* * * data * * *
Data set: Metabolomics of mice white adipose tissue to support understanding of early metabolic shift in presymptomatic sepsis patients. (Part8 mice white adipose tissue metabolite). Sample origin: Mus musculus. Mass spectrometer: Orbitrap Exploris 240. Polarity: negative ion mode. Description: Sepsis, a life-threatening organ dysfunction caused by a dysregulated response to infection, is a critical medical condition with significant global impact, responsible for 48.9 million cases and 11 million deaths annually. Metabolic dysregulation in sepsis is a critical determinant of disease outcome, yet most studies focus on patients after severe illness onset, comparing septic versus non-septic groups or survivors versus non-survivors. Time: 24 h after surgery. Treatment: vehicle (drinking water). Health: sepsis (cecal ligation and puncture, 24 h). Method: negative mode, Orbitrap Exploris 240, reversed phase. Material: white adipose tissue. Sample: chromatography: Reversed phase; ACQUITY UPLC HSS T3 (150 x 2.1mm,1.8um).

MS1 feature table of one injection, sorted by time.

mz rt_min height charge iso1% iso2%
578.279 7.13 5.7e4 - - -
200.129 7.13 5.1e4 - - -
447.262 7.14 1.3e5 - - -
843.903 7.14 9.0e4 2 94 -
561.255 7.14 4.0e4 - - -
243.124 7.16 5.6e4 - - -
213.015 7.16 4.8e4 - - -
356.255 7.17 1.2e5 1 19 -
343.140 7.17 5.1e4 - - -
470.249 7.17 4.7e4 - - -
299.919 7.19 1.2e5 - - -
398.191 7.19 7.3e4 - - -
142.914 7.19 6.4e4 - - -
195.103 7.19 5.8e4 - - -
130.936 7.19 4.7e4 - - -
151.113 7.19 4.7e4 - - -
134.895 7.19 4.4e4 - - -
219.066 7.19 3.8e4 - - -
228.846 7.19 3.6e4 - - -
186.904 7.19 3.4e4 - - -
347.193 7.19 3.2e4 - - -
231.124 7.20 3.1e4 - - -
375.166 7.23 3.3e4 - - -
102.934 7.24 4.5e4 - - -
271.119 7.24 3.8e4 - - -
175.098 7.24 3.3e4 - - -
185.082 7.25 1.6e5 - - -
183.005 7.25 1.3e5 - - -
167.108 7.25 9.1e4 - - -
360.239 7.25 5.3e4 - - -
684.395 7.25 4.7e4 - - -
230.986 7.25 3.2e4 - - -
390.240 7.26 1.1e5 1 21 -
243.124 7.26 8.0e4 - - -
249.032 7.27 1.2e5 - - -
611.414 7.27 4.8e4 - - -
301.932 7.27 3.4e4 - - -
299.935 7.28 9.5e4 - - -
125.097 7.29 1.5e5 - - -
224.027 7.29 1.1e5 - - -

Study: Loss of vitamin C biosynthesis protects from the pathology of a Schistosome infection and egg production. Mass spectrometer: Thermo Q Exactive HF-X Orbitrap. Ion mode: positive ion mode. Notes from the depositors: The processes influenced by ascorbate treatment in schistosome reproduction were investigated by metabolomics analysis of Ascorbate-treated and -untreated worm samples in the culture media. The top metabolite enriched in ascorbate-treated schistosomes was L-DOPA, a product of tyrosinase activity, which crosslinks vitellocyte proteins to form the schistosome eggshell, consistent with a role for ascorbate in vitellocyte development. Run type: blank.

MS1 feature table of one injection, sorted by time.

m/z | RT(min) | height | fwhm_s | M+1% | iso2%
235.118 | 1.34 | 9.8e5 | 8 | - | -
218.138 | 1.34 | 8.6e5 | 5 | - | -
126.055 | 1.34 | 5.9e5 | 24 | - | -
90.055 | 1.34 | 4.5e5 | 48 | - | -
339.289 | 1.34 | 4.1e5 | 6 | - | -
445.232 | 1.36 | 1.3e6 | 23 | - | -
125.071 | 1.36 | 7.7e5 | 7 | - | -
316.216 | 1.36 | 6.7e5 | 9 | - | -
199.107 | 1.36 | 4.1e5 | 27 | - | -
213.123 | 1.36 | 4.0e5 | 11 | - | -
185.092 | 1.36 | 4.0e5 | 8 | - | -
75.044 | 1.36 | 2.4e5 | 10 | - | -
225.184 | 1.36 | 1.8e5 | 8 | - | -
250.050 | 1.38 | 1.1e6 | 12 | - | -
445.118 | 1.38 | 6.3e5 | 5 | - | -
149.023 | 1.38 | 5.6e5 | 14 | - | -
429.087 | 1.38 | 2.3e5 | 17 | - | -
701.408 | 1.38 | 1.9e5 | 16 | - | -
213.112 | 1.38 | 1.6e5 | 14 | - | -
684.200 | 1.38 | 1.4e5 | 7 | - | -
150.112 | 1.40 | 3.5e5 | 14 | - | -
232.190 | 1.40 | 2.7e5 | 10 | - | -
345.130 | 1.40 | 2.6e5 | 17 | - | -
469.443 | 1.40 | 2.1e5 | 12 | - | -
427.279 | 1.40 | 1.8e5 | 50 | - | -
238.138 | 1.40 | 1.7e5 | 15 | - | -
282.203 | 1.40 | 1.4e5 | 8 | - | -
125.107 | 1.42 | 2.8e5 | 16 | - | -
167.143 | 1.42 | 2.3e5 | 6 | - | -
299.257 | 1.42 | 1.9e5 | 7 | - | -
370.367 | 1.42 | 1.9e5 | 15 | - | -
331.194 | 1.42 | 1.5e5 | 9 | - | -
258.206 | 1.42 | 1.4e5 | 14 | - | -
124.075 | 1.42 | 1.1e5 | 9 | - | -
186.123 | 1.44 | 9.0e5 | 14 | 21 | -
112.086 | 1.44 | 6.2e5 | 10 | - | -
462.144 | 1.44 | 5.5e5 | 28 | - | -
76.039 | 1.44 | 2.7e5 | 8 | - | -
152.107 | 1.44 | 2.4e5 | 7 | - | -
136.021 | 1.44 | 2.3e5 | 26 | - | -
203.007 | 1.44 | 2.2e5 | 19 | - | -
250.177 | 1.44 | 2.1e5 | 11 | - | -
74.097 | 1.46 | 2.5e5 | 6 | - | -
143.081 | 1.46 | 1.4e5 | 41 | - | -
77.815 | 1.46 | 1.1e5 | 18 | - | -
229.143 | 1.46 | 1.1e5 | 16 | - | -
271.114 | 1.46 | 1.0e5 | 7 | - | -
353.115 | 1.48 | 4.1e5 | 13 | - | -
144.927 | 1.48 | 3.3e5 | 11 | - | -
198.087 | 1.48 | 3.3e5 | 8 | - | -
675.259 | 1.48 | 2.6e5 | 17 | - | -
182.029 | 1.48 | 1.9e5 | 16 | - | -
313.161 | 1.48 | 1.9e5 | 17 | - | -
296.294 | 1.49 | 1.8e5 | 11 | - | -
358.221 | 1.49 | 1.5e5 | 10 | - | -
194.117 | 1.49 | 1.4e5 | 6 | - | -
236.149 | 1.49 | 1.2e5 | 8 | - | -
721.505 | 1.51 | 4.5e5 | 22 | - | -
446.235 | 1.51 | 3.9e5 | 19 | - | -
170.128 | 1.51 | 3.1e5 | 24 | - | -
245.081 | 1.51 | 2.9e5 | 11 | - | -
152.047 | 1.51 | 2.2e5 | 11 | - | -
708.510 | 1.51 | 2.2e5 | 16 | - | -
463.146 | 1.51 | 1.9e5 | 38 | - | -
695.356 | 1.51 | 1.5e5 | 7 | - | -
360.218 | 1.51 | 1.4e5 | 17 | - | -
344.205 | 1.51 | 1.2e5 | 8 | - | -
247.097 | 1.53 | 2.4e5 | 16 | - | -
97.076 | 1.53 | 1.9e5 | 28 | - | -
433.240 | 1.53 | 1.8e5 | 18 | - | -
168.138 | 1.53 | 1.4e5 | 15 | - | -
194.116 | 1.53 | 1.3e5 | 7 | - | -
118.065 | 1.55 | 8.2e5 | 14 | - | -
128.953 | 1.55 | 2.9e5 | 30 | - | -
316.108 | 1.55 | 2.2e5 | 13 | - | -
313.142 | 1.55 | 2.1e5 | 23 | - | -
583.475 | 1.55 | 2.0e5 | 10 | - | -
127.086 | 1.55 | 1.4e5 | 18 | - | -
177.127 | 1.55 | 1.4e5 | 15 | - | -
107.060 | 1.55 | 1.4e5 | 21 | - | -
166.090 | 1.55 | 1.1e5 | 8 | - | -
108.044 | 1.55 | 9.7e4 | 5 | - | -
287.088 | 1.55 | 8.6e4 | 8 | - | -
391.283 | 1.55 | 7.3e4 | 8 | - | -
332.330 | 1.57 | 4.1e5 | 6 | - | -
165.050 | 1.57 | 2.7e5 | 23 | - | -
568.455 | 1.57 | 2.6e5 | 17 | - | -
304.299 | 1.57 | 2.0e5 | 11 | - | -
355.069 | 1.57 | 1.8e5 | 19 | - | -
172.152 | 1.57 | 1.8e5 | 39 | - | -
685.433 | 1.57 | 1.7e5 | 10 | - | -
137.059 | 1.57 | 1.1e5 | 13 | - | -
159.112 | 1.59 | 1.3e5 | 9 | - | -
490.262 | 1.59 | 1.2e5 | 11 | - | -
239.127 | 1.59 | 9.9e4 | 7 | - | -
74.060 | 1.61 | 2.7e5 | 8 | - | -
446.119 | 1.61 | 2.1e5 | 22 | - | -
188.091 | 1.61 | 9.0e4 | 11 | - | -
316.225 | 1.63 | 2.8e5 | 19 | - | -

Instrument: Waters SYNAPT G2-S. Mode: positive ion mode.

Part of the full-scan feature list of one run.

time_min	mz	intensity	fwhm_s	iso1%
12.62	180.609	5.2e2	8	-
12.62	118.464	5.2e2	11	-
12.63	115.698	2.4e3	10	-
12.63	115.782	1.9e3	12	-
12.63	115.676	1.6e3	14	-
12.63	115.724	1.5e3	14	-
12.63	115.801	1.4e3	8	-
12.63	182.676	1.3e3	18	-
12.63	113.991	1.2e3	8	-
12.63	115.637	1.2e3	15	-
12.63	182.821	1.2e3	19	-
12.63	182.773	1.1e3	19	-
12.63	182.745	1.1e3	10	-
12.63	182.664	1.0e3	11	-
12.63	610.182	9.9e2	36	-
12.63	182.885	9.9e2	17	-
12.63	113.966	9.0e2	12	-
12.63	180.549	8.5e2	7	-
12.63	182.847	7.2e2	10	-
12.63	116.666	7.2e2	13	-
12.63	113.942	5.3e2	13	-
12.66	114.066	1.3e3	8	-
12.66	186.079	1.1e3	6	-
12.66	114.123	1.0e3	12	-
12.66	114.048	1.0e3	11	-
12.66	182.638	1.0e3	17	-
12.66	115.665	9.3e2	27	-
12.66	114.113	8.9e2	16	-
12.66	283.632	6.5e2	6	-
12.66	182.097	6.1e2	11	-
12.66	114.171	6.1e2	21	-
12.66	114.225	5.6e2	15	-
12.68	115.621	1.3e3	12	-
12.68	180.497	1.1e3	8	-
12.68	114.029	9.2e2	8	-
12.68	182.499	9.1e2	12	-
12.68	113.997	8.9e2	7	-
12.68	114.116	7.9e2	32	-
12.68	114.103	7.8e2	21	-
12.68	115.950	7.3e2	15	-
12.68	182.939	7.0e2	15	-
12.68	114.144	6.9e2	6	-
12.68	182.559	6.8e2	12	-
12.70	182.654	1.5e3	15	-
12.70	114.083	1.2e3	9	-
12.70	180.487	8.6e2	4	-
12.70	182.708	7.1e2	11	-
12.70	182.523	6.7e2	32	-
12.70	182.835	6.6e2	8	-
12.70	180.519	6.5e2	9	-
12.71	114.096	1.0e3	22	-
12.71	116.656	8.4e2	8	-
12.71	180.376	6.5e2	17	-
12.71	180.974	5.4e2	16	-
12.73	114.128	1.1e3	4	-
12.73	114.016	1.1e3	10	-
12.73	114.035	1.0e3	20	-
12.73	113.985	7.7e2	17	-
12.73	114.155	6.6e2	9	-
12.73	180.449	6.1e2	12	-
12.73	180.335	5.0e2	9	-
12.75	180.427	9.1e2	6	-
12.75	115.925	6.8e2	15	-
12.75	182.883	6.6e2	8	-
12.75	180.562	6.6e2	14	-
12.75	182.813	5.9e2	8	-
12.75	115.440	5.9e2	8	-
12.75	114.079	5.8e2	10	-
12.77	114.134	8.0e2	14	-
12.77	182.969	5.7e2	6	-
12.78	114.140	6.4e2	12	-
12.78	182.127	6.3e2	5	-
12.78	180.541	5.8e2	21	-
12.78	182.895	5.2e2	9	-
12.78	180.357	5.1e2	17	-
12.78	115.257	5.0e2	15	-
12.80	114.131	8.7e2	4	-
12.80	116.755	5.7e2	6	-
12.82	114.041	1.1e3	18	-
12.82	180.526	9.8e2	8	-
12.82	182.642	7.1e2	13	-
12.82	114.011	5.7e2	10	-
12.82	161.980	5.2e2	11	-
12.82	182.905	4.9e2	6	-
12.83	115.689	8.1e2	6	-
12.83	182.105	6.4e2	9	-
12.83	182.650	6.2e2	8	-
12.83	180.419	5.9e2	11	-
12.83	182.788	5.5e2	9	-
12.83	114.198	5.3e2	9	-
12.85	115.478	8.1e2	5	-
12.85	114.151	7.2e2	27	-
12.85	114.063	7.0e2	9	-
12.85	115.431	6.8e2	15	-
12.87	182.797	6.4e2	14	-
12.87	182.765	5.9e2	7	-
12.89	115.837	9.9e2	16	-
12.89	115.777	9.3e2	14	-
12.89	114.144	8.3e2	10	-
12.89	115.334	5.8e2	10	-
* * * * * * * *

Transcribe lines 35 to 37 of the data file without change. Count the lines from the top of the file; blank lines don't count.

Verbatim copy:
230.986 7.25 3.2e4 - - -
390.240 7.26 1.1e5 1 21 -
243.124 7.26 8.0e4 - - -